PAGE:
Jason Brown, Director of Advisor Success, Foster Group

An investment, at least in the relational or social sense, is something that:

  • Involves our most precious resources – time, energy (creativity, emotion, work) and, often, money.
  • Is a commitment, either implicit or explicit.
  • Is hopeful. It’s made with a belief in a better future.
  • Is often reciprocal. Typically, the benefit is felt both ways.
  • Is sacrificial. It typically costs something.

Investments create connections. When I say, “I’m invested in that friendship,” one of the things I’m saying is, “I’m choosing to be connected to this person.” Often, it’s a connection that is difficult, or should be difficult, to break. I’m invested in the current and future lives of our kids. This is and should be a difficult connection to break. When the going gets tough, it shouldn’t be easy for me to divest myself of this connection.

Here’s an interesting thing. Wealth makes investment in these ways more and less possible at the same time. How?

Wealth can buy us increased discretionary time. It also means we have more dollars to share. We might use this discretionary time and money to make larger investments – in those who are close to us, in the organizations we care about, in the communities we are part of, in tackling the problems that face our world, etc. In this sense, wealth creates the possibility for greater investment, which is the same as saying that wealth creates the possibility for greater connection. In theory, wealth makes these sorts of investments and connections increasingly possible.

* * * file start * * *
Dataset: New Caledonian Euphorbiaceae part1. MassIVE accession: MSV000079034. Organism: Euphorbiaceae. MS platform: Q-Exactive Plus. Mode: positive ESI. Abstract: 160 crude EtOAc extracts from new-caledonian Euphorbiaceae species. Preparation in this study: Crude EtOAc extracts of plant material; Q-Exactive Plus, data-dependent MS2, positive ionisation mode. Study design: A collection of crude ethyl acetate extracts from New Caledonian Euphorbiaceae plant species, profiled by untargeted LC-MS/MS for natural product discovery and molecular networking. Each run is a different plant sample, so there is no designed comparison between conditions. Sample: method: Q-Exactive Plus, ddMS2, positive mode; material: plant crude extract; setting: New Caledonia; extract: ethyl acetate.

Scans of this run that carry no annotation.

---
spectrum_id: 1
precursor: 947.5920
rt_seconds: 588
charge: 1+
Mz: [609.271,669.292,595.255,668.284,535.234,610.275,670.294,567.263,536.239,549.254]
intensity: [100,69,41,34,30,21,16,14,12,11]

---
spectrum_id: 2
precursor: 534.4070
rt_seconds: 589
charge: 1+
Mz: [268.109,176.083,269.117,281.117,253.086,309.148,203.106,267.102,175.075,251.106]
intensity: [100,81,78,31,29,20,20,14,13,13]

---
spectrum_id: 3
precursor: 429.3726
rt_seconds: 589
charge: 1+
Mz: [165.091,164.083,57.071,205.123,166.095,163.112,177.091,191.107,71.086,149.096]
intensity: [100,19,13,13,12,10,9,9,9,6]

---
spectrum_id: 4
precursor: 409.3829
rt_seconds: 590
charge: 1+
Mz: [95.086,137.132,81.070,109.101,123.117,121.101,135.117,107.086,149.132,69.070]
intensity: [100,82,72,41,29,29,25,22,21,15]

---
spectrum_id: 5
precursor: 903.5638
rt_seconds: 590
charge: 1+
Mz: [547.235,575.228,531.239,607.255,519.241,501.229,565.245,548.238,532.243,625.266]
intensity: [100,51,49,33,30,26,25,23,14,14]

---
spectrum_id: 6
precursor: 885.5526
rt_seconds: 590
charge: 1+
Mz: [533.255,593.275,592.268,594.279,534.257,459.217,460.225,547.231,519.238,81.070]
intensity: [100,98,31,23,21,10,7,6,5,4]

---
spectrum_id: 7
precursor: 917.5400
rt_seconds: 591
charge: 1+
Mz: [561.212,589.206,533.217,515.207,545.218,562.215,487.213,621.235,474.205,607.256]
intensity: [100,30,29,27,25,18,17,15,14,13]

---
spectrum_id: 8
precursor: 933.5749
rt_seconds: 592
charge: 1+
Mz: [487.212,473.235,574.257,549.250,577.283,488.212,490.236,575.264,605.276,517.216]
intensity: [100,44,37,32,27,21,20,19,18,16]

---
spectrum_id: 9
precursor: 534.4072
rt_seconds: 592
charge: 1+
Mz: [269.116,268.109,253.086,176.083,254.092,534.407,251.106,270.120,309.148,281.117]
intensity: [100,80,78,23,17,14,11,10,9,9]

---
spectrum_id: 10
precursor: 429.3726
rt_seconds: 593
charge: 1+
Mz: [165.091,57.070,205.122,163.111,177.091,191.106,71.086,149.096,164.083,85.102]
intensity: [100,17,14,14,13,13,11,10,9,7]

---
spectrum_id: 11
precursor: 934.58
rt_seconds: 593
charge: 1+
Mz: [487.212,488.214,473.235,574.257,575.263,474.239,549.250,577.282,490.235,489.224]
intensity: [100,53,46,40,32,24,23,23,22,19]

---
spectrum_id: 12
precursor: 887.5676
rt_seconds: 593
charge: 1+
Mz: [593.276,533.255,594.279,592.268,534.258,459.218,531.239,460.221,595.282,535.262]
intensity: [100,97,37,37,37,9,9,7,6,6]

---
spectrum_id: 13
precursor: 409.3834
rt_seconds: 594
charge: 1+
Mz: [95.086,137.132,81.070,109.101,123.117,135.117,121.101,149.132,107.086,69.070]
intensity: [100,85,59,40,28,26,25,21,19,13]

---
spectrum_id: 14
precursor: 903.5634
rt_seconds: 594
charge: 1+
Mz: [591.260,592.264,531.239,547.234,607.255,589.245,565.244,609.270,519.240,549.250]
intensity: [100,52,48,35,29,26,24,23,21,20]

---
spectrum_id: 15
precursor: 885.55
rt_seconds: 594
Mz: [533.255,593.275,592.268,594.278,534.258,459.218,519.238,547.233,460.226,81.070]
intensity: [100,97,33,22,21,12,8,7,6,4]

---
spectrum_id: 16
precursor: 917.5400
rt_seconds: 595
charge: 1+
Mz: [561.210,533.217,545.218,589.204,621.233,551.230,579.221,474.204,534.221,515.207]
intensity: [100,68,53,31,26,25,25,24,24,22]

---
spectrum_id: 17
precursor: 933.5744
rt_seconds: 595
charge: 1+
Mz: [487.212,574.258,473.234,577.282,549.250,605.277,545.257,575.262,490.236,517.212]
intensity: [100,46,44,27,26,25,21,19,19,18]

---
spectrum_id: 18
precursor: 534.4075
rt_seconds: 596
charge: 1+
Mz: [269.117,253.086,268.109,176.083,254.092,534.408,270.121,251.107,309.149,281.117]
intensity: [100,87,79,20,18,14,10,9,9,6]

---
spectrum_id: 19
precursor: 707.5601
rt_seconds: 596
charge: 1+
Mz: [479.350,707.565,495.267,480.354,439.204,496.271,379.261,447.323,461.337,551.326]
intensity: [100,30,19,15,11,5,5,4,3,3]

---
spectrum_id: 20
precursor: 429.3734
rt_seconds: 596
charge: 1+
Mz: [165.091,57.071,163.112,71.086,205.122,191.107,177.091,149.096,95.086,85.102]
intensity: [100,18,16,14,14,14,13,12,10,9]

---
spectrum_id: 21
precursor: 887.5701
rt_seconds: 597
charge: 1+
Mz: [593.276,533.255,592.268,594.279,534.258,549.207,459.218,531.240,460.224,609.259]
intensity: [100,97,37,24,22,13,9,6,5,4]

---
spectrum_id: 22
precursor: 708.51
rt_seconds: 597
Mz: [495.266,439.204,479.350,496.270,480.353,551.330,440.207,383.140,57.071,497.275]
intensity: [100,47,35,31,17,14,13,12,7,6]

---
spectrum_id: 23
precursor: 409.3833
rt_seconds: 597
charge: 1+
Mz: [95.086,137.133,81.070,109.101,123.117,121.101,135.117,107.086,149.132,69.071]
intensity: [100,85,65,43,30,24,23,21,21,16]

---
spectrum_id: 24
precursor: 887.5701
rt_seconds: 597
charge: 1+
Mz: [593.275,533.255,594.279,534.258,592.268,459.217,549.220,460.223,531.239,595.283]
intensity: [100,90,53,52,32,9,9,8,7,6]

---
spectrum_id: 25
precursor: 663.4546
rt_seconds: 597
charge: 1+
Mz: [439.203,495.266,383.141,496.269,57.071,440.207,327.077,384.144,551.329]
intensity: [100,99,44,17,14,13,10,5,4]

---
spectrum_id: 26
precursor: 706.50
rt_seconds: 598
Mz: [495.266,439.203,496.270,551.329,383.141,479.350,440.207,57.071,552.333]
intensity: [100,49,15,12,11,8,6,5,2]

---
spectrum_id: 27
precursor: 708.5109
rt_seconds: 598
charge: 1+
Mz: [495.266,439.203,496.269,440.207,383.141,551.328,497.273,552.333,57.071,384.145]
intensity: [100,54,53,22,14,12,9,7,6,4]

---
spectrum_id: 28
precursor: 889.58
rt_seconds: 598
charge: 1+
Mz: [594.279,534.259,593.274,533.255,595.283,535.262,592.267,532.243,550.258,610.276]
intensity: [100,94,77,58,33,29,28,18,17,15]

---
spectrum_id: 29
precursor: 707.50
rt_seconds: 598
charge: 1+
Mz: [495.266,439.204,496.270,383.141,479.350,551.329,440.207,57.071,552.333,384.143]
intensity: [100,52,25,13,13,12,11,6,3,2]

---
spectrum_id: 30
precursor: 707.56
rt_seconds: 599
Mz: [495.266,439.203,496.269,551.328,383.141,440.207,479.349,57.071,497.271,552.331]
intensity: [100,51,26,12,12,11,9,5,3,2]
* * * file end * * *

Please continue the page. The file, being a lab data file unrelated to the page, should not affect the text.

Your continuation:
I say “in theory” because wealth doesn’t always work this way. Increased wealth doesn’t necessarily lead to increased discretionary time and giving. Sometimes wealth makes us busier and, statistically, it doesn’t often make us much more generous (click here for research on this). When wealth does create discretionary time, we often don’t use it in ways that could be described as an investment in others.

Wealth makes it possible to buy increased disconnection – bigger houses farther away from people, vacations to places far and wide, an endless array of expensive, individual experiences, an even greater focus on the self. None of these things in and of themselves are bad. And, one could do all these things while increasing their “investment” in people and causes. This is entirely possible. However, wealth often lures us into ways of life that might best be categorized as a divestment from the mess of the world. In other words, wealth makes it more possible to disconnect rather than connect us.

Paradoxically, wealth can make us poorer “investors.” This wouldn’t be much of a problem if the world had no need for the type of investment listed above. But the world we live in together, does. And, as one of the world’s most prolific and admired activists once said, “To whom much has been given, much more is demanded.”

PLEASE SEE IMPORTANT DISCLOSURE INFORMATION at www.fostergrp.com/disclosures. A copy of our written disclosure Brochure as set forth on Part 2A of Form ADV is available at www.adviserinfo.sec.gov.

Jason-Brown-crop   Jason Brown, Director of Advisor Success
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